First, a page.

"Teenagers from Outer Space" was filmed on location in and around Hollywood, California, with a number of tell-tale landmarks like Bronson Canyon in Griffith Park and Hollywood High School giving away the film's hazy locale. One notable aspect of the film is that it was largely the work of a single person, Tom Graeff (1929-1970), who, in addition to playing the role of reporter Joe Rogers, wrote, directed, edited, and produced the film, on which he also provided cinematography, special effects, and music coordination. Producers Bryan and Ursula Pearson ("Thor" and "Hilda") and Gene Sterling ("The Leader") provided the film's $14,000 budget, which was less than shoe-string by the standards of the time.

Cost-effective measures

According to Bryan Pearson, the crew employed many guerrilla tactics in order to cut costs. Director Tom Graeff secured the location for Betty Morgan's house for free by posing as a UCLA student (while Graeff had attended the school, he had graduated 5 years earlier). The older woman who owned the house even let the crew use her electricity to power equipment.cite news
author = Jessie Lilley and Richard Valley
title = Teenagers from Outer Space
publisher = "Scarlet Street"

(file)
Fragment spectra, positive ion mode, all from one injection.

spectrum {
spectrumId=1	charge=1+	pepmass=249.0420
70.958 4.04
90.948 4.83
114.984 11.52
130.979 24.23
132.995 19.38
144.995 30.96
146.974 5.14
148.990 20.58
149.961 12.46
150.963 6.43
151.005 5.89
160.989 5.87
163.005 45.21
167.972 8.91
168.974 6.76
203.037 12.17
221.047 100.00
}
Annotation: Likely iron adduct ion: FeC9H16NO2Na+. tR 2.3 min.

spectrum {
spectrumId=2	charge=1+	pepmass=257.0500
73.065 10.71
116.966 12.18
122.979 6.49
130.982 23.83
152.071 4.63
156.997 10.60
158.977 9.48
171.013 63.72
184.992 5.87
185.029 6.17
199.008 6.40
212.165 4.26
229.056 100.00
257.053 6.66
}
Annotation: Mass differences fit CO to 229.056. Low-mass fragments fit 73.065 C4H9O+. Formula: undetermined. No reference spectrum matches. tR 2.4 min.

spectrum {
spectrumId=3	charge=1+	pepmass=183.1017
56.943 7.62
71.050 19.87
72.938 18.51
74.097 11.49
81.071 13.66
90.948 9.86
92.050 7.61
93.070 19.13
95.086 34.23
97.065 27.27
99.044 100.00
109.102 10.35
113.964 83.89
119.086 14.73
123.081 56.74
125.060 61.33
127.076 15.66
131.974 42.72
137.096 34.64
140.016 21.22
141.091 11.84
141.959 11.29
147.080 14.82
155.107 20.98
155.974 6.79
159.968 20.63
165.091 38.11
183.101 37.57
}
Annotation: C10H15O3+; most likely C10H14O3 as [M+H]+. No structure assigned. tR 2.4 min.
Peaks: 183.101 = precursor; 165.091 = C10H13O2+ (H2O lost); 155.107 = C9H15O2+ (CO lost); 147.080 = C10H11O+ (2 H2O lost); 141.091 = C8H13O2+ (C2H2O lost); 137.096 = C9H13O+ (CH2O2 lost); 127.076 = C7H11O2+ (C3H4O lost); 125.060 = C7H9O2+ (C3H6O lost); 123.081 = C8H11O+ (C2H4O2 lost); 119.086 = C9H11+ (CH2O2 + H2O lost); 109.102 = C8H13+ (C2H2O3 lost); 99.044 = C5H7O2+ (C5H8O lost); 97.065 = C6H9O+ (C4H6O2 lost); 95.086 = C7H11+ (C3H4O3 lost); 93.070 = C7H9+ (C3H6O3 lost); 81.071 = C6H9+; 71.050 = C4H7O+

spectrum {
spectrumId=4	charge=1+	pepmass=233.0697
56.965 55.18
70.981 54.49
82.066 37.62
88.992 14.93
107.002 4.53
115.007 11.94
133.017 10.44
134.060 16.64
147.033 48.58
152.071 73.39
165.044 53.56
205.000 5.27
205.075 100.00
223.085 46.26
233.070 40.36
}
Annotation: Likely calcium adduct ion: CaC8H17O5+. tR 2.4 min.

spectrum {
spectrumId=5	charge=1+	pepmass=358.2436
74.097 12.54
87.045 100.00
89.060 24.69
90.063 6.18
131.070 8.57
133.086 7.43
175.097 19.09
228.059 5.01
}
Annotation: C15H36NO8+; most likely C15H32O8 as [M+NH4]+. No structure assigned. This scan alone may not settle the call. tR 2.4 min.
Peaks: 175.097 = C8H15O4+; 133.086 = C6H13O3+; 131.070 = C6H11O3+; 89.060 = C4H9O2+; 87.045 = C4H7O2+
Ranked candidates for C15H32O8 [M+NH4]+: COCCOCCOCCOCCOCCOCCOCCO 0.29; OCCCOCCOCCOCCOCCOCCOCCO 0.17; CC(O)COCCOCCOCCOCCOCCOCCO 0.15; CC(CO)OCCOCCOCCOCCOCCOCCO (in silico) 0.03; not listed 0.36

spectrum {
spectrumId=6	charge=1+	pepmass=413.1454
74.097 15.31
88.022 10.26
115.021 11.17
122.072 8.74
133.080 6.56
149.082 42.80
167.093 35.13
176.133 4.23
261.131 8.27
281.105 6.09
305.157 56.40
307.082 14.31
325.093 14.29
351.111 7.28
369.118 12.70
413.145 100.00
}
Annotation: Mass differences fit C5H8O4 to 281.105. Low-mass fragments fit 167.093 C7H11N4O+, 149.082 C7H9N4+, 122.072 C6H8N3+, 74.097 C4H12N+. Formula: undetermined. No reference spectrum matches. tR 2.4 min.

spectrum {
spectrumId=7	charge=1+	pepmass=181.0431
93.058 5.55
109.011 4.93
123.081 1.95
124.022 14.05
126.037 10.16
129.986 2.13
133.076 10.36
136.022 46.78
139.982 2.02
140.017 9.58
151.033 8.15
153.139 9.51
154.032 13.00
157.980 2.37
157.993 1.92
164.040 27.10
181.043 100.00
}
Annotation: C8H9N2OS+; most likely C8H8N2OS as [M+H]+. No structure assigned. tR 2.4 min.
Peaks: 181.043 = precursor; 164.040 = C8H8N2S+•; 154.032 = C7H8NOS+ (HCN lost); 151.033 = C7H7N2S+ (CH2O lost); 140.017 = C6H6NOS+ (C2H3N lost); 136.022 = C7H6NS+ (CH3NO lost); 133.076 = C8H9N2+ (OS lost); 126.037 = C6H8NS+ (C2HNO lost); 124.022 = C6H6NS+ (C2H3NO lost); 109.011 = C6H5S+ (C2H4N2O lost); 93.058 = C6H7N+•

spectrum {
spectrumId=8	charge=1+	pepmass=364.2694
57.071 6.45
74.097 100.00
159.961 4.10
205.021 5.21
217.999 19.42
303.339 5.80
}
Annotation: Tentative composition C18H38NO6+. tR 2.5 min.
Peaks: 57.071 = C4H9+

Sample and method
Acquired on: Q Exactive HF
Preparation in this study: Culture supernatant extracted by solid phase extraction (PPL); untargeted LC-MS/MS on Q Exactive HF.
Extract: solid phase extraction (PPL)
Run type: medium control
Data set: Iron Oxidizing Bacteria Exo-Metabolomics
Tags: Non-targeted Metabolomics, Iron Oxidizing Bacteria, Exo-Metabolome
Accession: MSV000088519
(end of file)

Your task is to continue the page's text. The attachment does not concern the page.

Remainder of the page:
date = Summer, 1993
page = 82-87

Graeff shot in many nearby locations — mostly in the vicinity of Sunset Boulevard and Highland Avenue — to double as more important city landmarks. Graeff's steady hand and framing kept most of the real locations under-wraps, creating a great low-budget illusion of a small town.

Other cost-cutting ideas didn't pay off as well: the space costumes were simple flight suits clearly decorated with masking tape, dress shoes covered in socks, and surplus Air Force helmets. The use of stock footage in lieu of special effects and Spielbergian "looking" shots replacing actual visuals of the invading enemy spaceships seriously undercut the urgency of the ending. Props included a single bolted-joint skeleton re-used for every dead body, and the infamous dime-store Hubley's "Atomic Disintegrator" as the aliens' focusing disintegrator ray.

Sound design and score